The funded status of the 100 largest US corporate pension plans declined $17 billion in August, the largest monthly loss year-to-date, due to a decrease in the benchmark corporate bond interest rates used to value pension liabilities, according to consulting and actuarial firm Milliman.
As measured by the Milliman 100 Pension Funding Index (PFI), the funded status deficit of the 100 largest corporate defined benefit pension plans rose to $298 billion in August from $281 billion at the end of July. The funded status decline was only partially offset by a 0.85% investment gain, and a $7 billion increase in pension assets. As of August 31, the funded ratio fell to 83%, down from 83.8% at the end of July, which places it below the 83.3% mark at the start of the year.
“The funded ratio for the Milliman 100 plans continues to teeter up and down during 2017, and now we find it below the mark set at the beginning of the year,” said Zorast Wadia, co-author of the Milliman 100 PFI. “It will be interesting to see how discount rates will change over the next few months and how the potential release of updated mortality tables will affect pension contributions and funded status going forward.”
The projected benefit obligation (PBO) increased $25 billion during August, bringing the Milliman 100 PFI liability value total to $1.757 trillion from $1.732 trillion at the end of July.
August’s 0.85% investment return boosted the Milliman 100 PFI asset value to $1.459 trillion. In contrast, the monthly median expected investment return during 2016 was 0.57%.
Over the last 12 months, the cumulative asset return for pensions has been 7.53%, and the Milliman 100 PFI funded status deficit has improved by $126 billion. Discount rates also rose over the last 12 months, to 3.60% as of the end of August, from 3.32% for the same period last year. Although the funded ratio of the Milliman 100 companies has fallen back to 83% during August, it is still ahead of the 77% reported 12 months ago.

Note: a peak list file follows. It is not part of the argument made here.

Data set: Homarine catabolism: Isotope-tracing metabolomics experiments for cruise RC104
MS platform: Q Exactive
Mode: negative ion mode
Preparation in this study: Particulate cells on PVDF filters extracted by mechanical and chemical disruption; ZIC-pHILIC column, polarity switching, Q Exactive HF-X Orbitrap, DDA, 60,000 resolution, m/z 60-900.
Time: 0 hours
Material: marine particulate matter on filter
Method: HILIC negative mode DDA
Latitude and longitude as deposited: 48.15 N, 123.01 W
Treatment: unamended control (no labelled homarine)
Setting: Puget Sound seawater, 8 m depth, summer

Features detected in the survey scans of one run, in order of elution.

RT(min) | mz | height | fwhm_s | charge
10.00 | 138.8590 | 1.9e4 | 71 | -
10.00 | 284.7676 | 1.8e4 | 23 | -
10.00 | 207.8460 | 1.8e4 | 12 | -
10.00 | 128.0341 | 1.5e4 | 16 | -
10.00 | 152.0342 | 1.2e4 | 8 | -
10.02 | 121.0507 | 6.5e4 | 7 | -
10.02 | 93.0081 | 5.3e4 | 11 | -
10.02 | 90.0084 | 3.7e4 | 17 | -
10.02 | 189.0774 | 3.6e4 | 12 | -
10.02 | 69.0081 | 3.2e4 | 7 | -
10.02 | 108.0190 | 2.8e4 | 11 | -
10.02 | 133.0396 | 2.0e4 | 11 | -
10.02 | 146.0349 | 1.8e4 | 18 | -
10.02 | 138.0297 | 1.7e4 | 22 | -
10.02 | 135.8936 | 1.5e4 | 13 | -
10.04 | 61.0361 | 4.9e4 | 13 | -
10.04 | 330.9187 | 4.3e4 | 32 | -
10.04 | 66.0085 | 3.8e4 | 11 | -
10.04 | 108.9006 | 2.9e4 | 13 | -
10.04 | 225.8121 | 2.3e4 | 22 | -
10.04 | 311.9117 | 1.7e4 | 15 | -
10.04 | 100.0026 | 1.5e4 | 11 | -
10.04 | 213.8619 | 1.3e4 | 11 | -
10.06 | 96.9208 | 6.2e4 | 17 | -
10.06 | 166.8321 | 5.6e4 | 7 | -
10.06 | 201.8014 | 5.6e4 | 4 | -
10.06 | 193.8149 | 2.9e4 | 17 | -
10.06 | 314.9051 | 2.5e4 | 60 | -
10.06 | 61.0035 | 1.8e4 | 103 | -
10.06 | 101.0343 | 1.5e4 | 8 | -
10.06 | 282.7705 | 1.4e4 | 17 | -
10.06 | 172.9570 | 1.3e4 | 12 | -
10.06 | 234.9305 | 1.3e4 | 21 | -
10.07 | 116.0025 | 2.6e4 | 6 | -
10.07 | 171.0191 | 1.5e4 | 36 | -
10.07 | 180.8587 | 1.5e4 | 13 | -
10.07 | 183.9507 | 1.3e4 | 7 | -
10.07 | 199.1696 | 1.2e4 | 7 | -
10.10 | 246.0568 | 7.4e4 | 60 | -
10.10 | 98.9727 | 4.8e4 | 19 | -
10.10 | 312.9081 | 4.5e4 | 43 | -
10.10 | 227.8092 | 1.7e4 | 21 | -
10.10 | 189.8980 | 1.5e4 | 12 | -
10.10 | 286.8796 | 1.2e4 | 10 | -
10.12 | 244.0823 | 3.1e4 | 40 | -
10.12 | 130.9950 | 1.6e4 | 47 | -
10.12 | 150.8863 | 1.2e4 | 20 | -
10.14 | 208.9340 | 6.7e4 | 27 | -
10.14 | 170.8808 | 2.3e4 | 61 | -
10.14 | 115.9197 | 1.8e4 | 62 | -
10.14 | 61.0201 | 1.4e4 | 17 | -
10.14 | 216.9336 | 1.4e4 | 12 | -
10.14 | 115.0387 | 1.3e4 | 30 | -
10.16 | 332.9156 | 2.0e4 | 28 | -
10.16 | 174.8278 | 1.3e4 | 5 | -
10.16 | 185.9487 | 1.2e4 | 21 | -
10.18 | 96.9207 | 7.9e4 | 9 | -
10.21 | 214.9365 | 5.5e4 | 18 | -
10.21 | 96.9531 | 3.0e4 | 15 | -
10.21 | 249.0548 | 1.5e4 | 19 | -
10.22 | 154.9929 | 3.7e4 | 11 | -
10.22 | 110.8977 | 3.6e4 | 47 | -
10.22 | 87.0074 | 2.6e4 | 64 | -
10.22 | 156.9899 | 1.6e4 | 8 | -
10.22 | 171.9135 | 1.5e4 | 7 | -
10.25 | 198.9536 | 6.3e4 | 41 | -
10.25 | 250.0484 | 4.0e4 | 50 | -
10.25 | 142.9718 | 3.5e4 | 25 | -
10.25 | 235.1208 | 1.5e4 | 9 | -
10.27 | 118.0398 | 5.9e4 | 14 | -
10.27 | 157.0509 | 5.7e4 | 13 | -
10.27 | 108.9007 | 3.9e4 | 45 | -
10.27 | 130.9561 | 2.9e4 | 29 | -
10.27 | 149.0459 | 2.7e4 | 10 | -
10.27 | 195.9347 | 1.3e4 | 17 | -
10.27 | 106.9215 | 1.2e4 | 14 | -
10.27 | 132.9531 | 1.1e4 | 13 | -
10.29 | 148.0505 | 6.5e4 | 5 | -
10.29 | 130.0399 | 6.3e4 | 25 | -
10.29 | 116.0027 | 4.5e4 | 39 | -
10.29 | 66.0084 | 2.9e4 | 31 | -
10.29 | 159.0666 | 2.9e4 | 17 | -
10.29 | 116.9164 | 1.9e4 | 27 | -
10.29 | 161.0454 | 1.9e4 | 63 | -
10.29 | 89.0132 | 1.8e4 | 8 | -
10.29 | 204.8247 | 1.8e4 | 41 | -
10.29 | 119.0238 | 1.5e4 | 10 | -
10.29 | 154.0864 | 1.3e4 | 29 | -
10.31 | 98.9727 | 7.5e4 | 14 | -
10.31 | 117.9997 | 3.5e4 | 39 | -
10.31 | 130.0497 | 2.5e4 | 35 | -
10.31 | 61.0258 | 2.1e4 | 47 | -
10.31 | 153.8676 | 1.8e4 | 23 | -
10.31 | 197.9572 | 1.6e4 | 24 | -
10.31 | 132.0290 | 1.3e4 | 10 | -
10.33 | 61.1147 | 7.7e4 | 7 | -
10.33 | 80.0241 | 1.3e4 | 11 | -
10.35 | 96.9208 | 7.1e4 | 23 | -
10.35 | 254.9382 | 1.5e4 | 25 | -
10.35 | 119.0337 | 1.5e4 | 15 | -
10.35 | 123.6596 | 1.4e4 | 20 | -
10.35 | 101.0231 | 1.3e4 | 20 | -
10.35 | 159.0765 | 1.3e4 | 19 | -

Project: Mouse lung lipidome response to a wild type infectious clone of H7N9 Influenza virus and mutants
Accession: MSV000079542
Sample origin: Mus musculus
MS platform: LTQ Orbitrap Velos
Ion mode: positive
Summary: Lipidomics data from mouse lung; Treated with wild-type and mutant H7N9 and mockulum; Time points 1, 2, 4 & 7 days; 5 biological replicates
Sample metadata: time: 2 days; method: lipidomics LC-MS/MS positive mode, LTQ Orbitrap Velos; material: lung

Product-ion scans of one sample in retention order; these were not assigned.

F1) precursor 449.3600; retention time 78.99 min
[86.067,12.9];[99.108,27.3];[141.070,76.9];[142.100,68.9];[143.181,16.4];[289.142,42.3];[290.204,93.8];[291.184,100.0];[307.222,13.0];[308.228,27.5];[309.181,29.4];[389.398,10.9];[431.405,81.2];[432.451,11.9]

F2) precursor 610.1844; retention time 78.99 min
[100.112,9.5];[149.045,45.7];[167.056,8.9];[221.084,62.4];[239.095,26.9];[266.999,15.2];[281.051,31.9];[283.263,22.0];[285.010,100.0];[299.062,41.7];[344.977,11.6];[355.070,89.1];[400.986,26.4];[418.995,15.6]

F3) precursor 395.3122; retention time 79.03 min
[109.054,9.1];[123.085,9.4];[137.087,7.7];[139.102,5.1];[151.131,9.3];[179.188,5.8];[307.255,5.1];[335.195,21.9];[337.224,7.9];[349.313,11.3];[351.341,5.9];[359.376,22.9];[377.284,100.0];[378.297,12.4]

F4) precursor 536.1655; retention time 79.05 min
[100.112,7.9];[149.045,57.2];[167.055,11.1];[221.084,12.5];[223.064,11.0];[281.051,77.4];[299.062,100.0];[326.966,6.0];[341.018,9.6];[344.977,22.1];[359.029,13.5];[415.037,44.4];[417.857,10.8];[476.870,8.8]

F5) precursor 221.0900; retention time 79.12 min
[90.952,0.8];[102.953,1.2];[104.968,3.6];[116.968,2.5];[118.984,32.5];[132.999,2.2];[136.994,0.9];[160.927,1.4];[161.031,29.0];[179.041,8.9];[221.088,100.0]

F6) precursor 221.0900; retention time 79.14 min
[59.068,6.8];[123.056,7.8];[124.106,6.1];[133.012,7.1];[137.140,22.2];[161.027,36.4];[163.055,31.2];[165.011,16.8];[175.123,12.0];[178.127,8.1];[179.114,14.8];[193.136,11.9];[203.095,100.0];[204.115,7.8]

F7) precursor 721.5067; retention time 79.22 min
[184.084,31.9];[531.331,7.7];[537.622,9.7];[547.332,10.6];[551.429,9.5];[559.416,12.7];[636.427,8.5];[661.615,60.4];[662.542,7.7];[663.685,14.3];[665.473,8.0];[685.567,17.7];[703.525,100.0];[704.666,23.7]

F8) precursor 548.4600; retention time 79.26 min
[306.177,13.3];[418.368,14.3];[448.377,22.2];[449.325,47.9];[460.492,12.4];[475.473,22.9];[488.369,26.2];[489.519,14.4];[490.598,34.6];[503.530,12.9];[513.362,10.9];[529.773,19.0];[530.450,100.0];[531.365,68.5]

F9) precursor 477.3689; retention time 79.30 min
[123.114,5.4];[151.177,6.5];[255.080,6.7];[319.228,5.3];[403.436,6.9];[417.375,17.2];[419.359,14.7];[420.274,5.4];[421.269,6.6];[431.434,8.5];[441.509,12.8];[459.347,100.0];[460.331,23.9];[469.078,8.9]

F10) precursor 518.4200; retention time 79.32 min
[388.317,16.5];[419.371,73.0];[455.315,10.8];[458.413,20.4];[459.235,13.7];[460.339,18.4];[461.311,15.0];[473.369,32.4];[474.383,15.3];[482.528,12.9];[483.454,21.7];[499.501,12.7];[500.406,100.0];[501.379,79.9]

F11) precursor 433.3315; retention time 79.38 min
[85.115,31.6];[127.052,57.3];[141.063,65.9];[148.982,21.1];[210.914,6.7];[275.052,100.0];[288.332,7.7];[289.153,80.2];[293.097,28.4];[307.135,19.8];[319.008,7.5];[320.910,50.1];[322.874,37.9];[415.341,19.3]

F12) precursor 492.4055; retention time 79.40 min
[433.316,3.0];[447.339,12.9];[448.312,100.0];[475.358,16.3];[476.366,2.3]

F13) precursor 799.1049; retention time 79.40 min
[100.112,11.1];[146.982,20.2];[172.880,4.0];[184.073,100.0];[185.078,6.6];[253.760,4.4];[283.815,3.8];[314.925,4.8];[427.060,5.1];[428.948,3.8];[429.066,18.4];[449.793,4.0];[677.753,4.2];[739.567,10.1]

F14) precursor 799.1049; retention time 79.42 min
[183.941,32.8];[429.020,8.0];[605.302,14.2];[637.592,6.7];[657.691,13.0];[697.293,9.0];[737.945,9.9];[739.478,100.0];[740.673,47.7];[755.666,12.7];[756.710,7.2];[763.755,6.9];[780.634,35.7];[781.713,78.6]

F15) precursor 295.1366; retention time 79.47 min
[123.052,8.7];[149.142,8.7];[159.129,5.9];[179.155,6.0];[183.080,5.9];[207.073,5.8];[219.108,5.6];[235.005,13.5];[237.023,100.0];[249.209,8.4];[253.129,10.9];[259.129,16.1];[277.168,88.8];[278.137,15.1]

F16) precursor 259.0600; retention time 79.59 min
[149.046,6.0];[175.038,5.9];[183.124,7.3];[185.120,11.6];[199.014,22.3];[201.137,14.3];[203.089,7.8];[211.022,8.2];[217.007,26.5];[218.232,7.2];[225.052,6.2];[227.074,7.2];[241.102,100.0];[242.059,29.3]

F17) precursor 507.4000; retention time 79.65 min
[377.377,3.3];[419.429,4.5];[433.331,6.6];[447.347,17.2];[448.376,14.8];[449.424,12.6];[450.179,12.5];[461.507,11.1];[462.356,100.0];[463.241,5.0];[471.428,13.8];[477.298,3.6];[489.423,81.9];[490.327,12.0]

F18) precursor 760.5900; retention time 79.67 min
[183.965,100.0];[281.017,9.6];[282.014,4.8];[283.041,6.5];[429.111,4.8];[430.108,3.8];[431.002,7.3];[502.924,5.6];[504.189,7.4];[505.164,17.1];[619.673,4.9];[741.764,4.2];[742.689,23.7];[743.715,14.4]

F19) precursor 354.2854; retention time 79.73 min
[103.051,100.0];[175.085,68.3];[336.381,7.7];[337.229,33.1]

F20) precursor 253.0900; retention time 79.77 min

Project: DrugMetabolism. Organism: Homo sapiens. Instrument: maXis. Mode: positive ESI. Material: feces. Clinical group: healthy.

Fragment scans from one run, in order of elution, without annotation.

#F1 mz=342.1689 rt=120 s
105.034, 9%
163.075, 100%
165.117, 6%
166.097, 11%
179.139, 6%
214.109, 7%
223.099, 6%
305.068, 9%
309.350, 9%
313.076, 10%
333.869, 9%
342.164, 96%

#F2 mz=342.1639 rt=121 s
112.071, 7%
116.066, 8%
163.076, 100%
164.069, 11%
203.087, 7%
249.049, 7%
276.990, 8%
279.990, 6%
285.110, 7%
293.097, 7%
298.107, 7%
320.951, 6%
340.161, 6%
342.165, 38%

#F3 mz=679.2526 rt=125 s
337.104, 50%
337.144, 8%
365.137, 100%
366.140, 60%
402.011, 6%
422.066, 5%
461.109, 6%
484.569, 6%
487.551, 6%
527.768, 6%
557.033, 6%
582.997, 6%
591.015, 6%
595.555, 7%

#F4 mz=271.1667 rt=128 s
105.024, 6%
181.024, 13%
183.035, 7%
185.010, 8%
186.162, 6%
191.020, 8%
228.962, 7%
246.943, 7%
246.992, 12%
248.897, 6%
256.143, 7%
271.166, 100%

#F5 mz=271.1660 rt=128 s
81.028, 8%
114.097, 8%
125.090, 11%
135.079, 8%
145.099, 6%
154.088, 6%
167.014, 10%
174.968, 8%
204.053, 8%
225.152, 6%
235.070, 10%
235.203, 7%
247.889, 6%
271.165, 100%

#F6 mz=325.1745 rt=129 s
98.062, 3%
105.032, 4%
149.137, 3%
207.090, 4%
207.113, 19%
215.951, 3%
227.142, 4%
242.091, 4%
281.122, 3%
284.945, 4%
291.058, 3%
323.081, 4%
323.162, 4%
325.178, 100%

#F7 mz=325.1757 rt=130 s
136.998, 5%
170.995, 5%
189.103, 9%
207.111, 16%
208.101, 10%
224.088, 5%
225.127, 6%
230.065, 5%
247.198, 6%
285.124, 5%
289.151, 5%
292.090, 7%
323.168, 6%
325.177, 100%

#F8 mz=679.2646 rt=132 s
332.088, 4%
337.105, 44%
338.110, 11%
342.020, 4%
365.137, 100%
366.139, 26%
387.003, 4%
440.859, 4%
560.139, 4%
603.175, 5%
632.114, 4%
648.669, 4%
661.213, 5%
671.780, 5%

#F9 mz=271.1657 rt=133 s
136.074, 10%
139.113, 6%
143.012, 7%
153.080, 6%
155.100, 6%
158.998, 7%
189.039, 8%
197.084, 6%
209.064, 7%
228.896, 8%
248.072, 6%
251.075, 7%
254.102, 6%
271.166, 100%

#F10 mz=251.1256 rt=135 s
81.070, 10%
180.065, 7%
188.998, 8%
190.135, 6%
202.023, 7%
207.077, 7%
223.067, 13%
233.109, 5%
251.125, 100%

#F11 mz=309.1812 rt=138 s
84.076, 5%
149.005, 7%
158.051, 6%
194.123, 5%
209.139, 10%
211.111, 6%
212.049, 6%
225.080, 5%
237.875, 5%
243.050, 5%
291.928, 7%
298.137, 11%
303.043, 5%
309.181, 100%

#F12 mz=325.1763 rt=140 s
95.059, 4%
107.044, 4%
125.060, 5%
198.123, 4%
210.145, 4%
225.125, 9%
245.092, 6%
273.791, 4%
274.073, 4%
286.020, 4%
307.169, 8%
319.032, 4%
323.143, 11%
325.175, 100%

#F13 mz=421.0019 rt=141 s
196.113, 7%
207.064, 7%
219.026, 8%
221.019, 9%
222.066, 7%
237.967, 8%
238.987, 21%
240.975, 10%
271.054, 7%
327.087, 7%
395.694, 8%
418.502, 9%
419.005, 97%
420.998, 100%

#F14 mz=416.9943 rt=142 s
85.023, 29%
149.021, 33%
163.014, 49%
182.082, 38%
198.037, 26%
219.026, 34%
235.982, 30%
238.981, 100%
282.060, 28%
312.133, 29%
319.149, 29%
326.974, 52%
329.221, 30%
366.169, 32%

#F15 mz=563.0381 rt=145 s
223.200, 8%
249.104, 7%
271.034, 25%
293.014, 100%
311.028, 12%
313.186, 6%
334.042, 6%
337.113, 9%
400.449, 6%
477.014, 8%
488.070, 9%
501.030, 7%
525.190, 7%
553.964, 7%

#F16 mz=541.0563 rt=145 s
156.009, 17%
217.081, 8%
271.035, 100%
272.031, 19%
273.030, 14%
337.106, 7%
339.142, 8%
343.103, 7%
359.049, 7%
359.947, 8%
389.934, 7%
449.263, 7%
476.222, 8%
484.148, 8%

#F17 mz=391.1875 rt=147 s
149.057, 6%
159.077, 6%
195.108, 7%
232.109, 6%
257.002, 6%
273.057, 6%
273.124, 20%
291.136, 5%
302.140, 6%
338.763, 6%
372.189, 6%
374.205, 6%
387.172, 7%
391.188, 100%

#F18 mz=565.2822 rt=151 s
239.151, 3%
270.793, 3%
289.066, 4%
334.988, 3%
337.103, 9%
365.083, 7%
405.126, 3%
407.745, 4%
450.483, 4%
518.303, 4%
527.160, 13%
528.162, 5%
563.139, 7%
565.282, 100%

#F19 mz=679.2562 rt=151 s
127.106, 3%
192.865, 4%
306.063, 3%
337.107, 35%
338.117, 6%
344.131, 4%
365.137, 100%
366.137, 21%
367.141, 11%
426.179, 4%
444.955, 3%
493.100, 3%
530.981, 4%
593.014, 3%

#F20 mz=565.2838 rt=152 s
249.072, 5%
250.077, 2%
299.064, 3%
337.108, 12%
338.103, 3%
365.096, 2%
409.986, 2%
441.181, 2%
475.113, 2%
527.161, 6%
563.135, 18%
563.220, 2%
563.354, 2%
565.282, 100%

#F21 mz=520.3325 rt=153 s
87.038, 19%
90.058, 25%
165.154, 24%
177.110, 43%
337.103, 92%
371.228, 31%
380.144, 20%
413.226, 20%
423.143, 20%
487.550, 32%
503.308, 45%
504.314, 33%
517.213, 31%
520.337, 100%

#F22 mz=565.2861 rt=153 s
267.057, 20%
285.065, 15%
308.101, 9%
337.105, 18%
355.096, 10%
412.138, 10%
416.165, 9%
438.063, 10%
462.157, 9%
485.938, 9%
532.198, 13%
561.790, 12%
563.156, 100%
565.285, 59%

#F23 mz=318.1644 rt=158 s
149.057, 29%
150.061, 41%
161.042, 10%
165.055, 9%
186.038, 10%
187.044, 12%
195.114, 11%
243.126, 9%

Assuming the Milliman 100 PFI companies deliver a 7.0% median asset return, and if the current discount rate of 3.60% was maintained during years 2017 and 2018, Milliman forecasts that the funded status of the surveyed plans would increase.
“This would result in a projected pension deficit of $284 billion (funded ratio of 83.8%) by the end of 2017, and a projected pension deficit of $238 billion (funded ratio of 86.4%) by the end of 2018,” said Milliman. For purposes of this forecast, Milliman has assumed 2017 aggregate contributions of $36 billion, and 2018 aggregate contributions of $39 billion.
It also said that if a rosier outlook is assumed, with rising interest rates reaching 3.80% by the end of 2017 and 4.40% by the end of 2018, and annual returns of 11%, then the funded ratio would climb to 87% by the end of 2017, and 100% by the end of 2018. However, under a pessimistic forecast with a 3.40% discount rate at the end of 2017, and 2.80% by the end of 2018, with 3.0% annual returns, the funded ratio would decline to 81% by the end of 2017, and 74% by the end of 2018.